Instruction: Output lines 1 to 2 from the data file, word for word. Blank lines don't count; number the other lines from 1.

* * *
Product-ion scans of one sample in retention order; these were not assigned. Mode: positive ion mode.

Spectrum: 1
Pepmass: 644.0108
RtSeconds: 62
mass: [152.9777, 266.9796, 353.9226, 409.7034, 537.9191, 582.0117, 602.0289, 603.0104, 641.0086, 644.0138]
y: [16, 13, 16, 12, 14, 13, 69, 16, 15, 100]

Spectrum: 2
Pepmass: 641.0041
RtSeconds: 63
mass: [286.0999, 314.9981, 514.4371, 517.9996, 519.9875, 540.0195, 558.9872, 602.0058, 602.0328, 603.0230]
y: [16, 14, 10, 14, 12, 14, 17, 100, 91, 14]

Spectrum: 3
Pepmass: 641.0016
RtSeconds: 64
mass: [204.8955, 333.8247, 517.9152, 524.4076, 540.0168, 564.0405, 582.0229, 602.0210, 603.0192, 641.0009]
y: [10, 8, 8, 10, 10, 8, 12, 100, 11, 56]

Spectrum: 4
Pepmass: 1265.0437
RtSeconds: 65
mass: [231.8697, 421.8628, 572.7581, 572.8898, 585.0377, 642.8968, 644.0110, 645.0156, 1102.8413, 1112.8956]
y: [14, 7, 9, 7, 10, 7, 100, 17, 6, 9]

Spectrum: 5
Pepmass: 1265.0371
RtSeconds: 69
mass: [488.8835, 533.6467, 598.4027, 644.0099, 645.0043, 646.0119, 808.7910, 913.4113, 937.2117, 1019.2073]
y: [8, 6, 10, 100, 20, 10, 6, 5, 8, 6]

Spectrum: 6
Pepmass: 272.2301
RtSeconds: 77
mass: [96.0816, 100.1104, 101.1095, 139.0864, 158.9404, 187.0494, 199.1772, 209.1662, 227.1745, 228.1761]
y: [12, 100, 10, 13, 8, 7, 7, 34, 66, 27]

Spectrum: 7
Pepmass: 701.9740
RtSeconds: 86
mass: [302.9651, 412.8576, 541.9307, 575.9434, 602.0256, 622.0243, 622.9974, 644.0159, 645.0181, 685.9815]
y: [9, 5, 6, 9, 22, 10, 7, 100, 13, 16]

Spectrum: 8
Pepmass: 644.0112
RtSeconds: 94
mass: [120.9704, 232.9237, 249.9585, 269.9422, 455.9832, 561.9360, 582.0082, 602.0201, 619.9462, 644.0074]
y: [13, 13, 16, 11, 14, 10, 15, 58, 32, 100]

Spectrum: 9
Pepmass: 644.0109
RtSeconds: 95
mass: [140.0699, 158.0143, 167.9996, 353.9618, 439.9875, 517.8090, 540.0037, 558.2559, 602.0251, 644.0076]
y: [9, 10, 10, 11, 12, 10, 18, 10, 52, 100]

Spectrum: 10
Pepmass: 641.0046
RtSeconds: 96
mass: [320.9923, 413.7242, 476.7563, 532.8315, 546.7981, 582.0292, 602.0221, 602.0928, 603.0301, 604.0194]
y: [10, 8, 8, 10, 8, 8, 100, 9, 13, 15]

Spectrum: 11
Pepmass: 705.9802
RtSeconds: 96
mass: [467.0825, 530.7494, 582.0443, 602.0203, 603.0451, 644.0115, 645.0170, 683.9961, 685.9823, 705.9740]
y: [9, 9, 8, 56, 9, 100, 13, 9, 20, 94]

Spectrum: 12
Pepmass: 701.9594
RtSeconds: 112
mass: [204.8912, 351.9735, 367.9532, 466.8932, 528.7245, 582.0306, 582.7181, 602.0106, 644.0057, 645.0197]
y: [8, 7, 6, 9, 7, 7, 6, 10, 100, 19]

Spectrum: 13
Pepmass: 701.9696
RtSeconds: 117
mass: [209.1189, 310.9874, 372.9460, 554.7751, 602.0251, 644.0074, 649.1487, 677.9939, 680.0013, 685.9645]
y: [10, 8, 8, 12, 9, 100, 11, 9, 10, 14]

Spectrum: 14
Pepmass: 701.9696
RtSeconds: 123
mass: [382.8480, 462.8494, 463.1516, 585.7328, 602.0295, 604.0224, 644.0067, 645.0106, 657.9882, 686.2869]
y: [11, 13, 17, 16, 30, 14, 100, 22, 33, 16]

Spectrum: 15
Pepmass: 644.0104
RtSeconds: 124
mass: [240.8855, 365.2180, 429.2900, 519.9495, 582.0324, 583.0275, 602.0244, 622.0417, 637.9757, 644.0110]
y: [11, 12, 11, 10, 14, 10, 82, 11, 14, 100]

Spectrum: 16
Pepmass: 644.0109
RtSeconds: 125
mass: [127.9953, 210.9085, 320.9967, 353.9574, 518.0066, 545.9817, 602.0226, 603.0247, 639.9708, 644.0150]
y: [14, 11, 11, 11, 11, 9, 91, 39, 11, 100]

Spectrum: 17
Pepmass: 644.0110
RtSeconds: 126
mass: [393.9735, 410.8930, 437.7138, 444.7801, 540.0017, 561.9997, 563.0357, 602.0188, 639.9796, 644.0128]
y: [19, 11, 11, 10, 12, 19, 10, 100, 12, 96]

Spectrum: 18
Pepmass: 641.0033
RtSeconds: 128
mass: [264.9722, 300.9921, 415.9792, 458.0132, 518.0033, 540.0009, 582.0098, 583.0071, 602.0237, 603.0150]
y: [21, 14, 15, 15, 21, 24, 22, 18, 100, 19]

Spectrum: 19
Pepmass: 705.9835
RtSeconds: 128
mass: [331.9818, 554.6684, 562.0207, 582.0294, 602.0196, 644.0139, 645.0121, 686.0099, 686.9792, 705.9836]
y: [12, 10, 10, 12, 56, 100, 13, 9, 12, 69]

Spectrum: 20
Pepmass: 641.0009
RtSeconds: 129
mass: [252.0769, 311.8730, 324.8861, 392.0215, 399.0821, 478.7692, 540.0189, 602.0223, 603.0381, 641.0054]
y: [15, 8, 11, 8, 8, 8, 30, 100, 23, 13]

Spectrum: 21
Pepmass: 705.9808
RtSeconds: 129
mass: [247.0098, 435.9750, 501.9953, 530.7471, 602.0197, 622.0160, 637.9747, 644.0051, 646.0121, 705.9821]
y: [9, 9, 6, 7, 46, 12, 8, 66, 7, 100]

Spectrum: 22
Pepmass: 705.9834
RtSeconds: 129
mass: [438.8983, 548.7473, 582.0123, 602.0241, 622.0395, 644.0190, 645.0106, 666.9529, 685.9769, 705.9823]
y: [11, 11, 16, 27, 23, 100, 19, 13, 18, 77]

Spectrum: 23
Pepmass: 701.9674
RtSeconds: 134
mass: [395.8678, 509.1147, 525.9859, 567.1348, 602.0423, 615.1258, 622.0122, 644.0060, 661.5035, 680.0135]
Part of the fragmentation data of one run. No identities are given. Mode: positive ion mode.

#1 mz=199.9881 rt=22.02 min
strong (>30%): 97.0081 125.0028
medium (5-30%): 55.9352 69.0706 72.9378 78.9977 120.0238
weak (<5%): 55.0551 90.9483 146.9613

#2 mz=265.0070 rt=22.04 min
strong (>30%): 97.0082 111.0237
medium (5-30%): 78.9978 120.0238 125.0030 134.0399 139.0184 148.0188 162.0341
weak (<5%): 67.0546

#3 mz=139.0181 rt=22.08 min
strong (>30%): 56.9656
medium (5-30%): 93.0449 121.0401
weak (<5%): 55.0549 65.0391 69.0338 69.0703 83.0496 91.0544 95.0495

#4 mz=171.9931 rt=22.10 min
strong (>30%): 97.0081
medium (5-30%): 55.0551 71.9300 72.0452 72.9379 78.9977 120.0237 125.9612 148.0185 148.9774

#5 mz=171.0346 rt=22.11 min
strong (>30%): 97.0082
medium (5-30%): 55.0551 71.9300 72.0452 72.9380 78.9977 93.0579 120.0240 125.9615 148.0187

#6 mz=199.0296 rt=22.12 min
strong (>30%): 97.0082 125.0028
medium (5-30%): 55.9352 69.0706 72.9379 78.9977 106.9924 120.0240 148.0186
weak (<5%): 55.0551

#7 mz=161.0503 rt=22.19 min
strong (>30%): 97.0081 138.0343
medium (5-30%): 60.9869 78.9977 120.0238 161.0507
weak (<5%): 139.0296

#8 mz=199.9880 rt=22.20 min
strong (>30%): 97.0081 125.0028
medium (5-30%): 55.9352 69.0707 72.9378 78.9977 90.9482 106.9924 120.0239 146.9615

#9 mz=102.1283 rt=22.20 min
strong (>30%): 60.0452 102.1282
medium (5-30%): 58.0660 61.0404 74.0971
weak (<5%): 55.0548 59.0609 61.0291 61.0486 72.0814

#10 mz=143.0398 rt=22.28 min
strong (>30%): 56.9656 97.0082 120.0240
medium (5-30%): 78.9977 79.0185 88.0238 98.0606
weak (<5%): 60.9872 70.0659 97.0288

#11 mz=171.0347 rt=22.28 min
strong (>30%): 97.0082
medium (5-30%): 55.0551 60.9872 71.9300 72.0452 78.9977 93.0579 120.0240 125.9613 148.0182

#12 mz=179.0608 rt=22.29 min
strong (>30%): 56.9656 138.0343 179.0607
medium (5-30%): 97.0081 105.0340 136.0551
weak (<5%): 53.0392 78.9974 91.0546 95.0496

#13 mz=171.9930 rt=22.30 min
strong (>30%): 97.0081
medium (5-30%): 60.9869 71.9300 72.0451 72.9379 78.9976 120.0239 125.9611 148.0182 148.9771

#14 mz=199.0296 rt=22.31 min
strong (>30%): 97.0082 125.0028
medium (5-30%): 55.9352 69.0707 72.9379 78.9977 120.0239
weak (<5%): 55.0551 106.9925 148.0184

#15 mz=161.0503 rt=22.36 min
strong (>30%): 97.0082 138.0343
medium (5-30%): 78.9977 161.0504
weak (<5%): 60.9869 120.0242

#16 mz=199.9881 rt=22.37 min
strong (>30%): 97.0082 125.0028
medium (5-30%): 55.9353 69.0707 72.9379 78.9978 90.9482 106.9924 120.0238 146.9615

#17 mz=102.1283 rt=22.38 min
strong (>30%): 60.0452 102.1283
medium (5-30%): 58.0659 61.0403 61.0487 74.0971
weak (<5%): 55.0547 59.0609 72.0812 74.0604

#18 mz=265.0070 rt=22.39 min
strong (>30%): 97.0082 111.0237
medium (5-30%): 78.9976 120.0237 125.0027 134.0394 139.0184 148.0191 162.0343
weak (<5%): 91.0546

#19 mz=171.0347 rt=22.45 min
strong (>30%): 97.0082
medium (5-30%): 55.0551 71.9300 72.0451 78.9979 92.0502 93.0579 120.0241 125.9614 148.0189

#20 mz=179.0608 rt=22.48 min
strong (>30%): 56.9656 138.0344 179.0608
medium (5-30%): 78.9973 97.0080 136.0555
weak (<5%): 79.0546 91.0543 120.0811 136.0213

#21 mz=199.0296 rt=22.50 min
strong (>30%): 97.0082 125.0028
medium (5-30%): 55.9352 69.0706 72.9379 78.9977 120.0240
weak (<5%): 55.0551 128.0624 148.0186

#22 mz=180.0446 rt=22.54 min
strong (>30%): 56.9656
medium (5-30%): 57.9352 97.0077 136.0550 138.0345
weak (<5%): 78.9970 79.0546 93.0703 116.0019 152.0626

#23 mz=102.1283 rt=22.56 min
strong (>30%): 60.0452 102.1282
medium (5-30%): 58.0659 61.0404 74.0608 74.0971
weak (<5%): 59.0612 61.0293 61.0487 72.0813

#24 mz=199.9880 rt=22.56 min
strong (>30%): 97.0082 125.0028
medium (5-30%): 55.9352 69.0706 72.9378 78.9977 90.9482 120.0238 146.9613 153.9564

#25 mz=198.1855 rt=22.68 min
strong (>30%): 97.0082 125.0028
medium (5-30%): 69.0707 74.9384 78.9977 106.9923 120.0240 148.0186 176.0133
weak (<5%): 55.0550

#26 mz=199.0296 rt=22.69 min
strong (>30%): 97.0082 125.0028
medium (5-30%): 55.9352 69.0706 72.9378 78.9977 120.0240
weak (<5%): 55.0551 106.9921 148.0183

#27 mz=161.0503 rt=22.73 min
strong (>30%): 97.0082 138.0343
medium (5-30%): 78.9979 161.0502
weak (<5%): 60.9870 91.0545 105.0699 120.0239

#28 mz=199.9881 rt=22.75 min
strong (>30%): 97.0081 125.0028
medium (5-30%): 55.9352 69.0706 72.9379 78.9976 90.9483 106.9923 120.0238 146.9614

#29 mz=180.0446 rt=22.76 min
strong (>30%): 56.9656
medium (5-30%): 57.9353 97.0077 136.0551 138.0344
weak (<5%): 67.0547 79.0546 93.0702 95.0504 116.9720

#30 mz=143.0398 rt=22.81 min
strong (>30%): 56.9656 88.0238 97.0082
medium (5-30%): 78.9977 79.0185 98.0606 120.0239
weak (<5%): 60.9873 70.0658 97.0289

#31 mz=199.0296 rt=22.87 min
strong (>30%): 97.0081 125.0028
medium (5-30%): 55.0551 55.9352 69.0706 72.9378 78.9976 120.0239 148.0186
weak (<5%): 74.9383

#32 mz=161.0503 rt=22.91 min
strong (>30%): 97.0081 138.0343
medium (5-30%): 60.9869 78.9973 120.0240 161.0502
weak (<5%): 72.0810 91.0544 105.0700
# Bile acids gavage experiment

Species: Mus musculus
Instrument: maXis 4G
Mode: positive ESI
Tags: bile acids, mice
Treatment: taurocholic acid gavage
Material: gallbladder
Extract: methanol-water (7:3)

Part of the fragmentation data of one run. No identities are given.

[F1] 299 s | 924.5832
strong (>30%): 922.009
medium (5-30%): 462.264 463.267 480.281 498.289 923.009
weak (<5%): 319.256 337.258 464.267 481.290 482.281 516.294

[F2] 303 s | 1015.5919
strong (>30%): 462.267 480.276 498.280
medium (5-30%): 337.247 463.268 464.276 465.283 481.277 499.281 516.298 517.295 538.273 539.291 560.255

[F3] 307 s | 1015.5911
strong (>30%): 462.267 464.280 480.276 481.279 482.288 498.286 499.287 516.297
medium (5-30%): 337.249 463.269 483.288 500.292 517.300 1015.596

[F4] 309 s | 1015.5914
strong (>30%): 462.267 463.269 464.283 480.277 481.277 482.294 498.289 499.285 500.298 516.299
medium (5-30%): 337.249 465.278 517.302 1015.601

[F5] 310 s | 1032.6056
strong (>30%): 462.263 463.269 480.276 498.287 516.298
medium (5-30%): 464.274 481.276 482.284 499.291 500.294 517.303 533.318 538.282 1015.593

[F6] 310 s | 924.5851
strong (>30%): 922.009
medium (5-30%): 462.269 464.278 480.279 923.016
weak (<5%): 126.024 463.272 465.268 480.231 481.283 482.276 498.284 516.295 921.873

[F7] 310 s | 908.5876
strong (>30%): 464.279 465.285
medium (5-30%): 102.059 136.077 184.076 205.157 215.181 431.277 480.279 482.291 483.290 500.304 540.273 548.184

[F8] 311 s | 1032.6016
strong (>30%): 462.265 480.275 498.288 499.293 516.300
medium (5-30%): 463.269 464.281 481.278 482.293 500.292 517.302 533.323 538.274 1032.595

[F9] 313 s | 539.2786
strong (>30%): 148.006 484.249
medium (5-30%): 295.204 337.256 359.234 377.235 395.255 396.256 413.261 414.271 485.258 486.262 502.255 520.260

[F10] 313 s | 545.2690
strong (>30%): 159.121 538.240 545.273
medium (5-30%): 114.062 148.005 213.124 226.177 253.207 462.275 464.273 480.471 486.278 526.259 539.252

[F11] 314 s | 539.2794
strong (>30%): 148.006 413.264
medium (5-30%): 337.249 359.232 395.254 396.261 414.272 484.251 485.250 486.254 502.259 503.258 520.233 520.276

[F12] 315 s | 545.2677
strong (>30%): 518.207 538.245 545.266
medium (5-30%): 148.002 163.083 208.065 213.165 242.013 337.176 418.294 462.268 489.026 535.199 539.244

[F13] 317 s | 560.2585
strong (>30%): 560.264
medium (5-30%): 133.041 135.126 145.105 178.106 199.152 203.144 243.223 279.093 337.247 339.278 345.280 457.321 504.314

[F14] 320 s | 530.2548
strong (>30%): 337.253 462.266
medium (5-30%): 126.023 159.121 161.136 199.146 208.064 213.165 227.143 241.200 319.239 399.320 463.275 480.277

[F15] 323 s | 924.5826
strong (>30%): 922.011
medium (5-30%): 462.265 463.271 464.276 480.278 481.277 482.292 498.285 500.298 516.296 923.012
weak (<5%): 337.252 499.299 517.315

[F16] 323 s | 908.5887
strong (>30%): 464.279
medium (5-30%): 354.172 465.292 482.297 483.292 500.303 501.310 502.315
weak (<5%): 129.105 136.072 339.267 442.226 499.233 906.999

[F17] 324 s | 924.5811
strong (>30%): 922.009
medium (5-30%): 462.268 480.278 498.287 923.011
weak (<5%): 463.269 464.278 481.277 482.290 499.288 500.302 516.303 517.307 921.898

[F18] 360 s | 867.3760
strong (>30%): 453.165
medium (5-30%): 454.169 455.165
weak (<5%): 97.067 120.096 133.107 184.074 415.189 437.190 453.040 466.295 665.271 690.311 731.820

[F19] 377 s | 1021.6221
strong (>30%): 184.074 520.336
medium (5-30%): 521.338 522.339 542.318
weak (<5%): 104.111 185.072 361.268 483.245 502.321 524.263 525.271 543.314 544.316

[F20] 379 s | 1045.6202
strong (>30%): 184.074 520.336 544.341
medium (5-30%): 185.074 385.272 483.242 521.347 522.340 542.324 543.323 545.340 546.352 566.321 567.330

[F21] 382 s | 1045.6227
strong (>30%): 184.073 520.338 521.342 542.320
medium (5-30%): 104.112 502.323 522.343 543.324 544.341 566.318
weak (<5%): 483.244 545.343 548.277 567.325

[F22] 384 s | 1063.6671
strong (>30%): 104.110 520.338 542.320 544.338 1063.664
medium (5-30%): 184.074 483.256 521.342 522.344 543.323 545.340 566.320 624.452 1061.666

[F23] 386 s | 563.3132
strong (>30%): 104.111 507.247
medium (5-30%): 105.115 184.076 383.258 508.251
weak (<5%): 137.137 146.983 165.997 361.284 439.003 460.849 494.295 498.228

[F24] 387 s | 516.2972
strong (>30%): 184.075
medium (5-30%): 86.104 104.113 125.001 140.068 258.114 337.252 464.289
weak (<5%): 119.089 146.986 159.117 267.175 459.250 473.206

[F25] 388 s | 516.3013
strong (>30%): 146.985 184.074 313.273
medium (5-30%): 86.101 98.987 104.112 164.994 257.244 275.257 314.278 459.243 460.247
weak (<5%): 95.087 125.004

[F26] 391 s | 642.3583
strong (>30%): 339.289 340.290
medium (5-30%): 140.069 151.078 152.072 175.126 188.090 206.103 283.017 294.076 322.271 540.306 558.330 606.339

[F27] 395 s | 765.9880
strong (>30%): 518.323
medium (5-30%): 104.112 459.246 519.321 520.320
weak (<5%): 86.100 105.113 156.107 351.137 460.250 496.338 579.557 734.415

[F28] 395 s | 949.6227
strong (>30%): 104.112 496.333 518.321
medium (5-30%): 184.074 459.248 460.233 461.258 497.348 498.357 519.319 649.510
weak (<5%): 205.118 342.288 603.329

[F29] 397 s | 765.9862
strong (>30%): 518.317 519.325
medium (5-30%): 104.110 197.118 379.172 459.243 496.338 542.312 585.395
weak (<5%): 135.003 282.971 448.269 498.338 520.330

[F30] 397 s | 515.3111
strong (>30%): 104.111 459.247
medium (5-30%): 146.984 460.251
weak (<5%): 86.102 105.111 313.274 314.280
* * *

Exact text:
Product-ion scans of one sample in retention order; these were not assigned. Mode: positive ion mode.

Spectrum: 1